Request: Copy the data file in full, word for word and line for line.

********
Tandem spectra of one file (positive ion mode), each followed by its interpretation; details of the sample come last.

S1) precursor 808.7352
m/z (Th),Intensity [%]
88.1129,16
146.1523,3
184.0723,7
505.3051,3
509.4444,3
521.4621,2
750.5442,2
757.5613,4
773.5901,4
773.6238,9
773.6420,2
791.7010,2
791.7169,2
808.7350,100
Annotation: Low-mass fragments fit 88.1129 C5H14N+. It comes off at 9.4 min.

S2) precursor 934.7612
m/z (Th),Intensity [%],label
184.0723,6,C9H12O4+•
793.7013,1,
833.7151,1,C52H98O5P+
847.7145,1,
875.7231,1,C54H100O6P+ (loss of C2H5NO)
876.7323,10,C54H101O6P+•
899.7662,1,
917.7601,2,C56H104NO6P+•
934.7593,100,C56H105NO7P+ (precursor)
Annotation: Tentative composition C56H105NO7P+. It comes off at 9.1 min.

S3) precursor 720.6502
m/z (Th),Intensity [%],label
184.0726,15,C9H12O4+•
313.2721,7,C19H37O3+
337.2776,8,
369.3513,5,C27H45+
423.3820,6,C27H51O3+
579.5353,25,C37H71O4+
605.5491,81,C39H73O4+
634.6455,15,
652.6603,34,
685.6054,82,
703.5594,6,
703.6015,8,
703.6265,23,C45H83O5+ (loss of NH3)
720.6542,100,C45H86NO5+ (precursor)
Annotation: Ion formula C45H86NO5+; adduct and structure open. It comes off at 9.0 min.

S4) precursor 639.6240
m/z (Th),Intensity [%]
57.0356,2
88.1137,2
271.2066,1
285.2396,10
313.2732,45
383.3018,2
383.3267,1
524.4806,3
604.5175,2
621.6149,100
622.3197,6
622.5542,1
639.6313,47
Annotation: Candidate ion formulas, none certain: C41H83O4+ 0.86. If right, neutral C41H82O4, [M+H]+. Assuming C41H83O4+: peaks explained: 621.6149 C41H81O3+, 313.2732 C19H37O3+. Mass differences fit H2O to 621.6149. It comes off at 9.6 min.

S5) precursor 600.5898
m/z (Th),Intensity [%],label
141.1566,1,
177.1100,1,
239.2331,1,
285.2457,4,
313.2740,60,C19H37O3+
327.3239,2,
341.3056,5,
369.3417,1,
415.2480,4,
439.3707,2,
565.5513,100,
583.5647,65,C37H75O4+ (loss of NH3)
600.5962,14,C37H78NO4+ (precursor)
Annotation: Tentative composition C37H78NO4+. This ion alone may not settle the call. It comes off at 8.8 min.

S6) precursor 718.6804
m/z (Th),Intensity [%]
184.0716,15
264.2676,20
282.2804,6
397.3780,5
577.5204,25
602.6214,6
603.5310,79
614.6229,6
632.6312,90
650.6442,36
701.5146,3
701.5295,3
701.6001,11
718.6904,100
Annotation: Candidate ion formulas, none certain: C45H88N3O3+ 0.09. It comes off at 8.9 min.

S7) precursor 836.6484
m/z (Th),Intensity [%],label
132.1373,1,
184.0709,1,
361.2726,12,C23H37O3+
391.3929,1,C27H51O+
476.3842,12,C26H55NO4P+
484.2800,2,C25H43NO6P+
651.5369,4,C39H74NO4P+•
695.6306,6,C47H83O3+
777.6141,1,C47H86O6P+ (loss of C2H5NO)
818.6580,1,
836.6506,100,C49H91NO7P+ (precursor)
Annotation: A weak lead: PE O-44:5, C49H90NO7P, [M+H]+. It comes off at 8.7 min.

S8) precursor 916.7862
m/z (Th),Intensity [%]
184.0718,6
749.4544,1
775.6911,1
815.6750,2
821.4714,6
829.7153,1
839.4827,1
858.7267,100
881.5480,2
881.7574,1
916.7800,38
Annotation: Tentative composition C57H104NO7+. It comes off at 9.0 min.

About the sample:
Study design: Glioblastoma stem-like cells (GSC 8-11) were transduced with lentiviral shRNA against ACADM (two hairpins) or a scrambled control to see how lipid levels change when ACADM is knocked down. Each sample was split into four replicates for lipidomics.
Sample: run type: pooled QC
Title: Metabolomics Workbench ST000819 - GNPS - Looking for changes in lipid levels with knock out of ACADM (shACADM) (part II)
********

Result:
Tandem spectra of one file (positive ion mode), each followed by its interpretation; details of the sample come last.

S1) precursor 808.7352
m/z (Th),Intensity [%]
88.1129,16
146.1523,3
184.0723,7
505.3051,3
509.4444,3
521.4621,2
750.5442,2
757.5613,4
773.5901,4
773.6238,9
773.6420,2
791.7010,2
791.7169,2
808.7350,100
Annotation: Low-mass fragments fit 88.1129 C5H14N+. It comes off at 9.4 min.

S2) precursor 934.7612
m/z (Th),Intensity [%],label
184.0723,6,C9H12O4+•
793.7013,1,
833.7151,1,C52H98O5P+
847.7145,1,
875.7231,1,C54H100O6P+ (loss of C2H5NO)
876.7323,10,C54H101O6P+•
899.7662,1,
917.7601,2,C56H104NO6P+•
934.7593,100,C56H105NO7P+ (precursor)
Annotation: Tentative composition C56H105NO7P+. It comes off at 9.1 min.

S3) precursor 720.6502
m/z (Th),Intensity [%],label
184.0726,15,C9H12O4+•
313.2721,7,C19H37O3+
337.2776,8,
369.3513,5,C27H45+
423.3820,6,C27H51O3+
579.5353,25,C37H71O4+
605.5491,81,C39H73O4+
634.6455,15,
652.6603,34,
685.6054,82,
703.5594,6,
703.6015,8,
703.6265,23,C45H83O5+ (loss of NH3)
720.6542,100,C45H86NO5+ (precursor)
Annotation: Ion formula C45H86NO5+; adduct and structure open. It comes off at 9.0 min.

S4) precursor 639.6240
m/z (Th),Intensity [%]
57.0356,2
88.1137,2
271.2066,1
285.2396,10
313.2732,45
383.3018,2
383.3267,1
524.4806,3
604.5175,2
621.6149,100
622.3197,6
622.5542,1
639.6313,47
Annotation: Candidate ion formulas, none certain: C41H83O4+ 0.86. If right, neutral C41H82O4, [M+H]+. Assuming C41H83O4+: peaks explained: 621.6149 C41H81O3+, 313.2732 C19H37O3+. Mass differences fit H2O to 621.6149. It comes off at 9.6 min.

S5) precursor 600.5898
m/z (Th),Intensity [%],label
141.1566,1,
177.1100,1,
239.2331,1,
285.2457,4,
313.2740,60,C19H37O3+
327.3239,2,
341.3056,5,
369.3417,1,
415.2480,4,
439.3707,2,
565.5513,100,
583.5647,65,C37H75O4+ (loss of NH3)
600.5962,14,C37H78NO4+ (precursor)
Annotation: Tentative composition C37H78NO4+. This ion alone may not settle the call. It comes off at 8.8 min.

S6) precursor 718.6804
m/z (Th),Intensity [%]
184.0716,15
264.2676,20
282.2804,6
397.3780,5
577.5204,25
602.6214,6
603.5310,79
614.6229,6
632.6312,90
650.6442,36
701.5146,3
701.5295,3
701.6001,11
718.6904,100
Annotation: Candidate ion formulas, none certain: C45H88N3O3+ 0.09. It comes off at 8.9 min.

S7) precursor 836.6484
m/z (Th),Intensity [%],label
132.1373,1,
184.0709,1,
361.2726,12,C23H37O3+
391.3929,1,C27H51O+
476.3842,12,C26H55NO4P+
484.2800,2,C25H43NO6P+
651.5369,4,C39H74NO4P+•
695.6306,6,C47H83O3+
777.6141,1,C47H86O6P+ (loss of C2H5NO)
818.6580,1,
836.6506,100,C49H91NO7P+ (precursor)
Annotation: A weak lead: PE O-44:5, C49H90NO7P, [M+H]+. It comes off at 8.7 min.

S8) precursor 916.7862
m/z (Th),Intensity [%]
184.0718,6
749.4544,1
775.6911,1
815.6750,2
821.4714,6
829.7153,1
839.4827,1
858.7267,100
881.5480,2
881.7574,1
916.7800,38
Annotation: Tentative composition C57H104NO7+. It comes off at 9.0 min.

About the sample:
Study design: Glioblastoma stem-like cells (GSC 8-11) were transduced with lentiviral shRNA against ACADM (two hairpins) or a scrambled control to see how lipid levels change when ACADM is knocked down. Each sample was split into four replicates for lipidomics.
Sample: run type: pooled QC
Title: Metabolomics Workbench ST000819 - GNPS - Looking for changes in lipid levels with knock out of ACADM (shACADM) (part II)